Good article! As a child I was a very picky eater, and then my grandma started letting me cook. It is very empowering for a 6-year-old to be able to pick through the food and get rid of anything she feels is yucky. I think this made me more tolerant of various foods. I also began growing my own vegetables quite young. Perhaps you would find vegetables less objectionable if you raised them yourself, then picked and cooked them. Maybe start with something you already kinda like. Have a good journey!
I agree with the last poster. Many people love their veggies, or even tolerate most of them, but those of us who can barely tolerate them are not an unhealthy freak-show of people who only eat pizza, cheeseburgers and candy.
I am a very picky eater and have an extreme aversion to most fruits and vegetables. Getting past the look and feel is often more difficult than getting past the taste. And even on the rare occasion where I muster up enough will-power to try new vegetables, I often can't palate them (taste or consistency) unless they are disguised in other foods. I can only eat tomatoes inside of a pasta or burrito or pot pie or stew. I wish this was not the case, but I've been trying for years to eat more fruits & vegetables and still have about 5 or 6 that I can tolerate. It is a HUGE mental block.
It's the same reason I can't eat eggs. I can't stand the smell of raw, cooked, or scrambled eggs. I can't stand the feel of them in my mouth or the taste. You may love them, but my mind and my taste buds don't share your feelings.
And I don't buy huge bags of candy and chips, instead. I still eat healthy. I drink OJ, and eat cheerios, and apples and peas, and skinless chicken, and lean steaks. I just don't eat that many fruits & veggies because I just not only don't like them, I have something in my brain that makes me not like them for various reasons.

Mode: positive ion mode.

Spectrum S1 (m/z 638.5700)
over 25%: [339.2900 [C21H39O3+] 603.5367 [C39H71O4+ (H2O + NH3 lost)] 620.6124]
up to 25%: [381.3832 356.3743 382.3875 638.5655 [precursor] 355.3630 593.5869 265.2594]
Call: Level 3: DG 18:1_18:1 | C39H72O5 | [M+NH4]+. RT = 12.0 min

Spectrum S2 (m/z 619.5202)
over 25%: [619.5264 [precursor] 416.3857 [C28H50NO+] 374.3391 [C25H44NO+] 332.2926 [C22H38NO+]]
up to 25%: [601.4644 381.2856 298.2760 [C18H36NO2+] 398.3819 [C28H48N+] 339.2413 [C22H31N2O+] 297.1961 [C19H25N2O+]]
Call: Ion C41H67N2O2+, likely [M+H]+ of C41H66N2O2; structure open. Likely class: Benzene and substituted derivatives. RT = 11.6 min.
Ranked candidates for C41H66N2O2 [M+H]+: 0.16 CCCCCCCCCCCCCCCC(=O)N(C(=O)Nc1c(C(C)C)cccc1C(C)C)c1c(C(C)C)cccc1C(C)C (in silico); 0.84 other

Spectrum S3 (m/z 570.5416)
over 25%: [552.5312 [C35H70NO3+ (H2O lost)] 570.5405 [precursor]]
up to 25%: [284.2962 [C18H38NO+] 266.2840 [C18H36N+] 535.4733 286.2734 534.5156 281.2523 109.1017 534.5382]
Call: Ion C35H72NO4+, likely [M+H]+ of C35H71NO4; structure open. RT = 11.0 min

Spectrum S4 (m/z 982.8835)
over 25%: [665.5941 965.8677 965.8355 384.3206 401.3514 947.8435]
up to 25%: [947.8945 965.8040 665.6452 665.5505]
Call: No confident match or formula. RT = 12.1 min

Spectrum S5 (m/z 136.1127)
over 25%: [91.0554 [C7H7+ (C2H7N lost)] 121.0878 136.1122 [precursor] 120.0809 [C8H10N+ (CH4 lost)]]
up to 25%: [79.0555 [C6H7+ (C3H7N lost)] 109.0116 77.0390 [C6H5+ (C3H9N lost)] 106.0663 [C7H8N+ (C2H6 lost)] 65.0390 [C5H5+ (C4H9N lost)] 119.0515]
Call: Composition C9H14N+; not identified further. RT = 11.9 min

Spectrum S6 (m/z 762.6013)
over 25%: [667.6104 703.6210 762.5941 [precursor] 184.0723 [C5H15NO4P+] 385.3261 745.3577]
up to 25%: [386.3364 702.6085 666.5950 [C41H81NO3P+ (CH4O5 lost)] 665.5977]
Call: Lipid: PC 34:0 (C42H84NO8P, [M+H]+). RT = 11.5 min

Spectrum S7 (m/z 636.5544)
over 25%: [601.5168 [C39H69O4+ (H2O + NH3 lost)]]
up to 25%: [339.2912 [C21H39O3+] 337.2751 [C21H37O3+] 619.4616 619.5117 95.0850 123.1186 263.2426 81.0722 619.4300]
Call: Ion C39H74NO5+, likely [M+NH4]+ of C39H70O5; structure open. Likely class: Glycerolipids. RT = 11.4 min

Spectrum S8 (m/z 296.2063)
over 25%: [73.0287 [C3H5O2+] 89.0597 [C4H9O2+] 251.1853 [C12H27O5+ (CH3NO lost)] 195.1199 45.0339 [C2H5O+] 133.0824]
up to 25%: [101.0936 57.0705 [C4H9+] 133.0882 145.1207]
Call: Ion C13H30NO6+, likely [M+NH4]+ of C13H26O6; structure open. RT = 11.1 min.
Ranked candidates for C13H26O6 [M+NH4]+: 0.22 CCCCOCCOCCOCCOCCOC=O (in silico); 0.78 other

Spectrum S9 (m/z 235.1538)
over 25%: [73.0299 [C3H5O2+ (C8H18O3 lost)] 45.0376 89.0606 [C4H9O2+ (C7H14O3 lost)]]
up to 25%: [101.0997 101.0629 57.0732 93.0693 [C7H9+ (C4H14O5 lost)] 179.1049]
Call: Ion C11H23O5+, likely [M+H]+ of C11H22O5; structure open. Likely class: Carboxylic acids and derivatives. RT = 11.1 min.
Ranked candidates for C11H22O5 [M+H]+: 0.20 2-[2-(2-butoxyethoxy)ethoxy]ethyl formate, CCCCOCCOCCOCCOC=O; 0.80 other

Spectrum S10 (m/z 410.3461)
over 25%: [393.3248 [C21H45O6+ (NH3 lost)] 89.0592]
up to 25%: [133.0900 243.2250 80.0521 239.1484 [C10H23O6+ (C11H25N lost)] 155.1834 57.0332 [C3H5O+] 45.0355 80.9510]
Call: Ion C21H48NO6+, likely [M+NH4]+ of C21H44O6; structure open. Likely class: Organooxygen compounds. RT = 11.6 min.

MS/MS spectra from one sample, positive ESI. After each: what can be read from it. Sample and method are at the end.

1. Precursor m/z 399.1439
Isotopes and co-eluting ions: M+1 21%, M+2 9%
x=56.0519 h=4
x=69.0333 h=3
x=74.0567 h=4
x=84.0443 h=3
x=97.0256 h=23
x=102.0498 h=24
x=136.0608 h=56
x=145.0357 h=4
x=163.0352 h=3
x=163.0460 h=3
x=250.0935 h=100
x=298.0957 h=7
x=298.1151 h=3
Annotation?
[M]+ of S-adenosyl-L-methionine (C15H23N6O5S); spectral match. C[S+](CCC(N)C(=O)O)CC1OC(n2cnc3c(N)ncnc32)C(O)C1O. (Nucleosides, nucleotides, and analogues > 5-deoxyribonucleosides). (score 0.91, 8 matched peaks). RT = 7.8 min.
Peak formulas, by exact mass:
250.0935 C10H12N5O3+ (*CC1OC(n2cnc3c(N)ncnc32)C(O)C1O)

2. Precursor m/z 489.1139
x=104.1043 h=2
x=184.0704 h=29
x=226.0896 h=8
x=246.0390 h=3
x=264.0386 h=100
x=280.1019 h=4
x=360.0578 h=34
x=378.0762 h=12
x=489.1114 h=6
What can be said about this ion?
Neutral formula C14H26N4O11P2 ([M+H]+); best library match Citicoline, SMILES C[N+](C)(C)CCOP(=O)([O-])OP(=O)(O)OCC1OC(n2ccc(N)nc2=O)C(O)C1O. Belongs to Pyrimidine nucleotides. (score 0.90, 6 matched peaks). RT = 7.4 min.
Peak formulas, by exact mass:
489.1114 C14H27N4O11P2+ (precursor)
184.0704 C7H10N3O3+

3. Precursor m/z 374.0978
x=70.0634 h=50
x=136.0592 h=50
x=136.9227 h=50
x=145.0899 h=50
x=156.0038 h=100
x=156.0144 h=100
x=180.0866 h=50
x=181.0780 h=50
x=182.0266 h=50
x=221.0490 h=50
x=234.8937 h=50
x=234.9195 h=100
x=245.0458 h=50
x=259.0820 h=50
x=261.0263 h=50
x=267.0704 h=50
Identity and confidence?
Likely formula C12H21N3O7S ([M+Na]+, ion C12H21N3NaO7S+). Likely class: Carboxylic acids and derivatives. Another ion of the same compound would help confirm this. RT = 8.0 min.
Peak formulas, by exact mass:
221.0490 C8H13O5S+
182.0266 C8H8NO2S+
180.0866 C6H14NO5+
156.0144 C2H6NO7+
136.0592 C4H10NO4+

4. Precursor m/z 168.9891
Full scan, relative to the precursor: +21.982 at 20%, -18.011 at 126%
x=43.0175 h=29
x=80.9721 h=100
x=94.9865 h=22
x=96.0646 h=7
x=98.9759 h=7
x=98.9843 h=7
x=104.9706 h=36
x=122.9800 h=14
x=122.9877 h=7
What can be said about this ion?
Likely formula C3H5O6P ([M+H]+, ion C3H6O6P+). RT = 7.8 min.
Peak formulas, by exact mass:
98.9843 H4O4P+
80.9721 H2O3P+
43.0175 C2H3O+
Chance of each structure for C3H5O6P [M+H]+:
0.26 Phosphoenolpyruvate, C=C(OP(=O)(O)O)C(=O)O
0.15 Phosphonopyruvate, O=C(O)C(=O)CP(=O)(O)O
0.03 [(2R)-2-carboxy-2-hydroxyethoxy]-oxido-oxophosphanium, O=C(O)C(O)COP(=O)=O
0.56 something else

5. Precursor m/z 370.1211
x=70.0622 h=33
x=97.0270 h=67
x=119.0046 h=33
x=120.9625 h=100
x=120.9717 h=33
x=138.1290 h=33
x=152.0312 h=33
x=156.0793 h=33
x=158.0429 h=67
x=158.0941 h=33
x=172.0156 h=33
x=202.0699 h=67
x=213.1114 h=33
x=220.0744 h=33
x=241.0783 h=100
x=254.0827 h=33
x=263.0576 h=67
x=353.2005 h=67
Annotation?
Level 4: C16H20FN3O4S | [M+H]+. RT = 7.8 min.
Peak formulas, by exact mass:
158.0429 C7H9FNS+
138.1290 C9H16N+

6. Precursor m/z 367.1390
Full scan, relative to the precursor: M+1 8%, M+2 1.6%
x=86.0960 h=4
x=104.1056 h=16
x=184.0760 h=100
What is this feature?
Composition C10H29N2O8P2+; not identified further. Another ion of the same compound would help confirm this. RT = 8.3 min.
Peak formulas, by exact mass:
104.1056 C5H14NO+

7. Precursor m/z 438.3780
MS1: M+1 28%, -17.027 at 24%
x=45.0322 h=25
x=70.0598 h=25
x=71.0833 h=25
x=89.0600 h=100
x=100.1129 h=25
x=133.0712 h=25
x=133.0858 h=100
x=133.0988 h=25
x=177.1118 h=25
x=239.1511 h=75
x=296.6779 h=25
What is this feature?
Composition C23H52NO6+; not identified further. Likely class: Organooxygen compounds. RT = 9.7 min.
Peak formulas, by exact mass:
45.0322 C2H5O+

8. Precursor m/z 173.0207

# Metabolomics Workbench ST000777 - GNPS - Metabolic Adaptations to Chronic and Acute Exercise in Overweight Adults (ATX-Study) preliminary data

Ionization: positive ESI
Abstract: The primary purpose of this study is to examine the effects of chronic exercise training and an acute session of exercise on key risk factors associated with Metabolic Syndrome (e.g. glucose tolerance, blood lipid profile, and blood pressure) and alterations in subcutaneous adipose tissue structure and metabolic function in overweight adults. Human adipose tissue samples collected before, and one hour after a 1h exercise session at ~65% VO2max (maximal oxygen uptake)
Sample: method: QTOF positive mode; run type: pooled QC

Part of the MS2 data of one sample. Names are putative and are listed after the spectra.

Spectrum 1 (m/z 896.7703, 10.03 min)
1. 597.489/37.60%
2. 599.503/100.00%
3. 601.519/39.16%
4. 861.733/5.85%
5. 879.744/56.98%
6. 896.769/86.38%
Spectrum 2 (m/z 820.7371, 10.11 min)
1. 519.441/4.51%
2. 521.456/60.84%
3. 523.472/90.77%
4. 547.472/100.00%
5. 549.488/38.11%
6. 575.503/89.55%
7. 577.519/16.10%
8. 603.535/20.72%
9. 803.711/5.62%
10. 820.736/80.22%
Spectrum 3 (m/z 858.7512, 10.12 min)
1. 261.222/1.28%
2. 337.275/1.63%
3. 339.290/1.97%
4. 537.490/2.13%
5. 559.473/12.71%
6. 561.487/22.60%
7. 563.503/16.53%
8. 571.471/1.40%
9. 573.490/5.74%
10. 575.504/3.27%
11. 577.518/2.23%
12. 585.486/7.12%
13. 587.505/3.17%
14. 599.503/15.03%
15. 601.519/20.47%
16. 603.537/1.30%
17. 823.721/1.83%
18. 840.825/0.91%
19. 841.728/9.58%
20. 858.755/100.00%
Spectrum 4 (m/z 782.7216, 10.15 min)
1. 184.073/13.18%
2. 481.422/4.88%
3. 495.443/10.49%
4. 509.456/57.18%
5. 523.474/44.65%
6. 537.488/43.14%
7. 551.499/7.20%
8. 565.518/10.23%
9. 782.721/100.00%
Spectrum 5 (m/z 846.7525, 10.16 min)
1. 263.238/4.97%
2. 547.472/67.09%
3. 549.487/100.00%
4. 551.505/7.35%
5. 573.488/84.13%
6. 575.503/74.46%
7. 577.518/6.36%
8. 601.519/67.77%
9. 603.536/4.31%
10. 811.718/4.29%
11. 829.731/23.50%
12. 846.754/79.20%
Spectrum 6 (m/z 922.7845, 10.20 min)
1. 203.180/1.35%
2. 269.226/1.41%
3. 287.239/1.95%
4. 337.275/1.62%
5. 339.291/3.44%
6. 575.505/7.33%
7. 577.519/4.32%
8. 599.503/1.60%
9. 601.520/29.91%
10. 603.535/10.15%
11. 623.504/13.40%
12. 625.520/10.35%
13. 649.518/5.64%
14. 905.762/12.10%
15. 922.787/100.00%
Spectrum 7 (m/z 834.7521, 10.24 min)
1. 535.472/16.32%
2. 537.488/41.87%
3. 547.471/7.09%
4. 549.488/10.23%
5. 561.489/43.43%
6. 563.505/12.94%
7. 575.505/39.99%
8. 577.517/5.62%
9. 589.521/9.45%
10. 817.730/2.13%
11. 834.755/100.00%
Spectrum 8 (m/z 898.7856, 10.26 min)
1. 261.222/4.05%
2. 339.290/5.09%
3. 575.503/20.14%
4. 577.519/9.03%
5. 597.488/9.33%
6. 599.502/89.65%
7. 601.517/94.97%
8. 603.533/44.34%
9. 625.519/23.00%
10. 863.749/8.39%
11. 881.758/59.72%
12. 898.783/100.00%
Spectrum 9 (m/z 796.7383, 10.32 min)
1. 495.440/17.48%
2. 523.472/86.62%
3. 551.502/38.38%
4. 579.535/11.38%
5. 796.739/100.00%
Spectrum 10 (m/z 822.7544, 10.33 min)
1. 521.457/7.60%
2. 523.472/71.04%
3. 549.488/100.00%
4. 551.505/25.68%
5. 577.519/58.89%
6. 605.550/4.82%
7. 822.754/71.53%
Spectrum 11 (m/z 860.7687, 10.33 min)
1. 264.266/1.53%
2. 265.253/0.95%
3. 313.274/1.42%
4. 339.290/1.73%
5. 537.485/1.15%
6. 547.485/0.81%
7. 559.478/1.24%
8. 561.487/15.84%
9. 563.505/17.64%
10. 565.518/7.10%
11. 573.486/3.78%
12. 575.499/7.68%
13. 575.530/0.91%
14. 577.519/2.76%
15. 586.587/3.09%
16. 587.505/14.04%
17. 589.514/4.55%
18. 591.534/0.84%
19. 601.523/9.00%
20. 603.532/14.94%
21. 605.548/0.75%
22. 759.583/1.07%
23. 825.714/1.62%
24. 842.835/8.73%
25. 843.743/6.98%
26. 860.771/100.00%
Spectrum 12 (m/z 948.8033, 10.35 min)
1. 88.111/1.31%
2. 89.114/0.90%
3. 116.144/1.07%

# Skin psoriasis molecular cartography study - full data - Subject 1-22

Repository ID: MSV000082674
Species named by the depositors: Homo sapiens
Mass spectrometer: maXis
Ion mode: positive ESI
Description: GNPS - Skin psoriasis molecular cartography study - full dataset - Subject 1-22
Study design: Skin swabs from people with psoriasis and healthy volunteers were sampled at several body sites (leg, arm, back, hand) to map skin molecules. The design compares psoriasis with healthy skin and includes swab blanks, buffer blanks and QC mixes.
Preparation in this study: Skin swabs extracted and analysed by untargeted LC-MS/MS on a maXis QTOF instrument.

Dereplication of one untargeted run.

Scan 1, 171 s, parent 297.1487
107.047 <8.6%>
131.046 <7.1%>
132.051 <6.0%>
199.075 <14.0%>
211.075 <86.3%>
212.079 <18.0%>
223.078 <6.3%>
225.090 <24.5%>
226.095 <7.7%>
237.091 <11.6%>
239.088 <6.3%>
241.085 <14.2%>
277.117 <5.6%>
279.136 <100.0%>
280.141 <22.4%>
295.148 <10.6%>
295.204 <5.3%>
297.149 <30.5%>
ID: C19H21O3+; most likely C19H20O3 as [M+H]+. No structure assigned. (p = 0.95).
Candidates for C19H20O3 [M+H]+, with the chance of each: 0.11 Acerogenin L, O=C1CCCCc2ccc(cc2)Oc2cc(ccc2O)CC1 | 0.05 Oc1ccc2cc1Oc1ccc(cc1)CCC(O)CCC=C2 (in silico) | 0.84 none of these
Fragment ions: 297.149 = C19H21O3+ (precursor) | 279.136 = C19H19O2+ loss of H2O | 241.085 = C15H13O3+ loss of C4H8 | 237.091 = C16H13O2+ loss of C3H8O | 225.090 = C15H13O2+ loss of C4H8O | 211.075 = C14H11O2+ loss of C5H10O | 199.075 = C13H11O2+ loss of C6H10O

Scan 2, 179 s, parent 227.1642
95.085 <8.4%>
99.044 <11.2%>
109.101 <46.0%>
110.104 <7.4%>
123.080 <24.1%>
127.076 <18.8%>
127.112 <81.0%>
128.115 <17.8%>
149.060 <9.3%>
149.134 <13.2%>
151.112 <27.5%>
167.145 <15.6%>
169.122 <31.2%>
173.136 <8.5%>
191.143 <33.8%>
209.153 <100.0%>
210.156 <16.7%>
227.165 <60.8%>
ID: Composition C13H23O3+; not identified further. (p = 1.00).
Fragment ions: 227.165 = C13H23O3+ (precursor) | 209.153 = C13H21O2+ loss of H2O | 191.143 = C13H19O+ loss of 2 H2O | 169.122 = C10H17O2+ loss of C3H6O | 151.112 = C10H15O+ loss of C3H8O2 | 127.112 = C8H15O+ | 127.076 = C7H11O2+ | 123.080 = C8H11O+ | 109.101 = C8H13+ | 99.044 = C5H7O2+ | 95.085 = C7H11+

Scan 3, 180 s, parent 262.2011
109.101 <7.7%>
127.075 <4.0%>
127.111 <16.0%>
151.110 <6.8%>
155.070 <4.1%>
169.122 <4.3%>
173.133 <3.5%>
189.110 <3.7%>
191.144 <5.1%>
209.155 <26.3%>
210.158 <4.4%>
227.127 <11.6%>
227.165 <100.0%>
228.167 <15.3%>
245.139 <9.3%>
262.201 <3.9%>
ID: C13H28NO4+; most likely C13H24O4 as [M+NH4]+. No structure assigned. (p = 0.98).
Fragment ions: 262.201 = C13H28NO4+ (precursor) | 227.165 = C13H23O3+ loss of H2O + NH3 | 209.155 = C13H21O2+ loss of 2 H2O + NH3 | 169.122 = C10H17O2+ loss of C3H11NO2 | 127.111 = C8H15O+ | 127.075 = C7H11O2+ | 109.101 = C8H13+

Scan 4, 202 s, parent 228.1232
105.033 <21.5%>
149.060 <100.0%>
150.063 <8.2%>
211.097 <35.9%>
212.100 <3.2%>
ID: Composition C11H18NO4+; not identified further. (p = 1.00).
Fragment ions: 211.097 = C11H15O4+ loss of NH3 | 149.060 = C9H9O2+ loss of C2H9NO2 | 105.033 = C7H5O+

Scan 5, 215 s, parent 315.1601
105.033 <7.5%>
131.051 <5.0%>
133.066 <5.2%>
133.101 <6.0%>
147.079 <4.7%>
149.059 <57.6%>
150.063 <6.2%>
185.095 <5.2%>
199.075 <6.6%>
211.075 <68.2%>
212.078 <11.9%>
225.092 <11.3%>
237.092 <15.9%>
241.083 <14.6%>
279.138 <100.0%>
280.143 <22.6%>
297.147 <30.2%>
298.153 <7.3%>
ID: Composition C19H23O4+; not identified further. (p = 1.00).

For instance, I have eaten a chili dish my wife makes that has beans in it and I like the taste. However, when I actually see I have a bean on my spoon, I have a hard time even putting it in my mouth even though I already know how it is going to taste. The look and consistency of a food plays a huge mental role for some of us who are super picky eaters.
I think that's the biggest reason that's left out of this article. How to get over your personal mental aversion to eating fruit & veggies. My wife loves them and craves salad. I have never once craved a salad or any kind of fruit or veggies. Maybe I need to invest in aversion therapy or some serious will-power, but it's not something I've been able to overcome, yet.
It amazes me when I hear adults, who are aware of the importance and benefits of consuming fruits and veggies, say they don't like ANY of them, refuse to eat them or complain about the cost. Yet, they're willing to purchase a Family size bag of chips or packages candy/cookies with all kinds of chemicals in them. I think our society overall has gotten in the habit of replacing fruits and veggies for salty and sweet processed snacks.
With my job it is had to eat fresh vegs. but I have learned to prepare my lunch at night by half cooking it and fishing it by putting it into the microwave before I eat. I love fruits and can eat it all day.